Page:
It has been about a month since the IMF report on Pakistan ‘ingeniously’ highlighted the economy’s fragility. A sense of urgency was incumbent; the PM quickly and quite conveniently replaced the secretaries of finance and FBR. Very few questions were asked; the damage was covered. How and why would the public demand accountability and transparency, or an extenuating correction of seemingly portrayed fudged figures when it has been residing in blissful ignorance with regard to the economy? Or maybe the silence was another extension of the disillusionment with the system.
For the purpose of reminiscing, the IMF report in Feb-12 revealed that the (please note: expected) budget deficit communicated by the government for FY12 has been understated by Rs532 billion where in the revenue was overstated by Rs215 billion and expenditures were understated by Rs317 billion. This would imply that the budget deficit for the current fiscal year would arrive at about 6.6 per cent of GDP, instead of the government’s repeated assurances about realising the promised five per cent contingent on promised external inflows which even the sovereign would vouch by…but nevertheless.
Given this back drop, the very act of changing secretaries signals that the government is capable of making only cosmetic changes in an effort to please the almighty IMF. The first contention questions why the IMF is so important that the government needs to replace qualified personnel who have served its cause throughout the regime so far. Moreover, current deliberations by the ex-finance minister reveal that domestic debt has exceeded foreign debt, indicative of greater reliance on the domestic financial system instead of lenders abroad. So why is there a need to prove credibility in front of this iffy source of funds?
The second contention challenges the autonomy of the ministry of finance as the government’s window into its accounts. If expenditures, especially the larger recurrent ones are being exceeded than the target, is the finance ministry really supposed to suffer blame? There are severe structural deficiencies in the collection and distribution of revenues between the federal and the provincial governments. For instance, the provincial government or the chief minister has the power to undertake expenditures without taking prior approval from the national assembly. This automatically results in a greater than expected deficit in provincial budgets as the latter have limited space to raise revenues, especially, post the 18th amendment which led to the devolution of many subjects that were earlier apart of the federal list.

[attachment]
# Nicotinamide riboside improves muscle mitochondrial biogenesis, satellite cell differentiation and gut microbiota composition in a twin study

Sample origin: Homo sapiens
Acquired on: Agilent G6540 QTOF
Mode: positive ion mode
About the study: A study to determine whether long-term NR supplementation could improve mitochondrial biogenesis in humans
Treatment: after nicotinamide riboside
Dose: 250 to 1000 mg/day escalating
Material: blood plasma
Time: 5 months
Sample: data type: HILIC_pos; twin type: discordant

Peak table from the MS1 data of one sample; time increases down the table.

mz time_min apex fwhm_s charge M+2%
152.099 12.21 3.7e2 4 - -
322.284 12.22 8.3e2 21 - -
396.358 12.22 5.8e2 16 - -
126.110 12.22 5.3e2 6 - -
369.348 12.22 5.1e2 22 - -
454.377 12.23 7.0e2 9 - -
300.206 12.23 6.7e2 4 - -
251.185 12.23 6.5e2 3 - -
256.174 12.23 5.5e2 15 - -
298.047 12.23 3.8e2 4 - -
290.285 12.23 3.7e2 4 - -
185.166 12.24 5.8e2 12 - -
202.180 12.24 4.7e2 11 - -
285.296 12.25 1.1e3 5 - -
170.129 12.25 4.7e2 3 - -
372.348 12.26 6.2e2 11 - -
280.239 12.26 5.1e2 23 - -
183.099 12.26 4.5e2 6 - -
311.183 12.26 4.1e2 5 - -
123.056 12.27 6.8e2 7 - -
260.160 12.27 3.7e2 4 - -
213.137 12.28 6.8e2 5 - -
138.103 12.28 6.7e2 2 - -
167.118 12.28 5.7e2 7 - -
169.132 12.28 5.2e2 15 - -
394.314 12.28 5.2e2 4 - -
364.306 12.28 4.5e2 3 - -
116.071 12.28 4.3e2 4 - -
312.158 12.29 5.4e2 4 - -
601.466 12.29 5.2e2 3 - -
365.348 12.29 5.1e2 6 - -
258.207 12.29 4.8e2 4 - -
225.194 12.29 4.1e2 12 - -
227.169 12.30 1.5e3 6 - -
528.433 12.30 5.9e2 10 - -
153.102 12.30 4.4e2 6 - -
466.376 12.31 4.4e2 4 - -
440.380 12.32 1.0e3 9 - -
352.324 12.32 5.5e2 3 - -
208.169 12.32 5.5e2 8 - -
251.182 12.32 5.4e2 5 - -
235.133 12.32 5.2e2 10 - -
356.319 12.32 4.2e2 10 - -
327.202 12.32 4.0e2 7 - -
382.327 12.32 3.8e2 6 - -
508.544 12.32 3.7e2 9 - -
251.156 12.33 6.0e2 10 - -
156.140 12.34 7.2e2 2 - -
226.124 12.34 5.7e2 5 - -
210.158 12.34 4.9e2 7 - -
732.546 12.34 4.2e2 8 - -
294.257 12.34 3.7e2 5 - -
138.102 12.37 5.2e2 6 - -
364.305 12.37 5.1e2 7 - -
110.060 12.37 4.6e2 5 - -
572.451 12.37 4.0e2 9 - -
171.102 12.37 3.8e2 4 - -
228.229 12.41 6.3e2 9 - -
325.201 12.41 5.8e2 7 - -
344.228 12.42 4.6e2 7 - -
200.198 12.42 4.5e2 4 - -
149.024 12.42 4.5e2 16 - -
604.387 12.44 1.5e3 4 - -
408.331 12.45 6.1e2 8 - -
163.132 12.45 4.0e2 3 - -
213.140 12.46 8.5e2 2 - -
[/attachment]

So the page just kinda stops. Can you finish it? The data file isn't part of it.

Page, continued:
Third, the PM’s alacrity in reading international evaluations of the economy is commendable and therefore must be lauded. Why should he pay heed to weekly caveats published by domestic analysts who have repeatedly tried to inform, challenge or at least warn the government regarding the same macro variables delineated by the IMF? The government is ready to cheer the FBR chairman when he reports higher than target revenue collection, but ever ready to replace the same person when the numbers are challenged by an international body! Why are there no internal checks and balances? And moreover, is the 2-3membered IMF office in Pakistan better equipped to report federal collection of taxes and expenditures? Regardless of whether the answer is in the affirmative, there is only a sense of embarrassment and shame that holds its ground.
If the government is ever so concerned about accurate reporting of its accounts and more importantly meeting its target spending, ‘may be’ it needs to address the inefficiencies that exist in its very own government offices. Supposedly, for the provision of government services annually, the government spends about Rs13,000 per capita, leaving out the amount that is assigned for expanding the scope of these services ie the PSDP.
And to put an end note: there is little education, very little health and almost no security in the country.
The writer is an economic analyst and freelance financial journalist.
She can be reached at [email protected]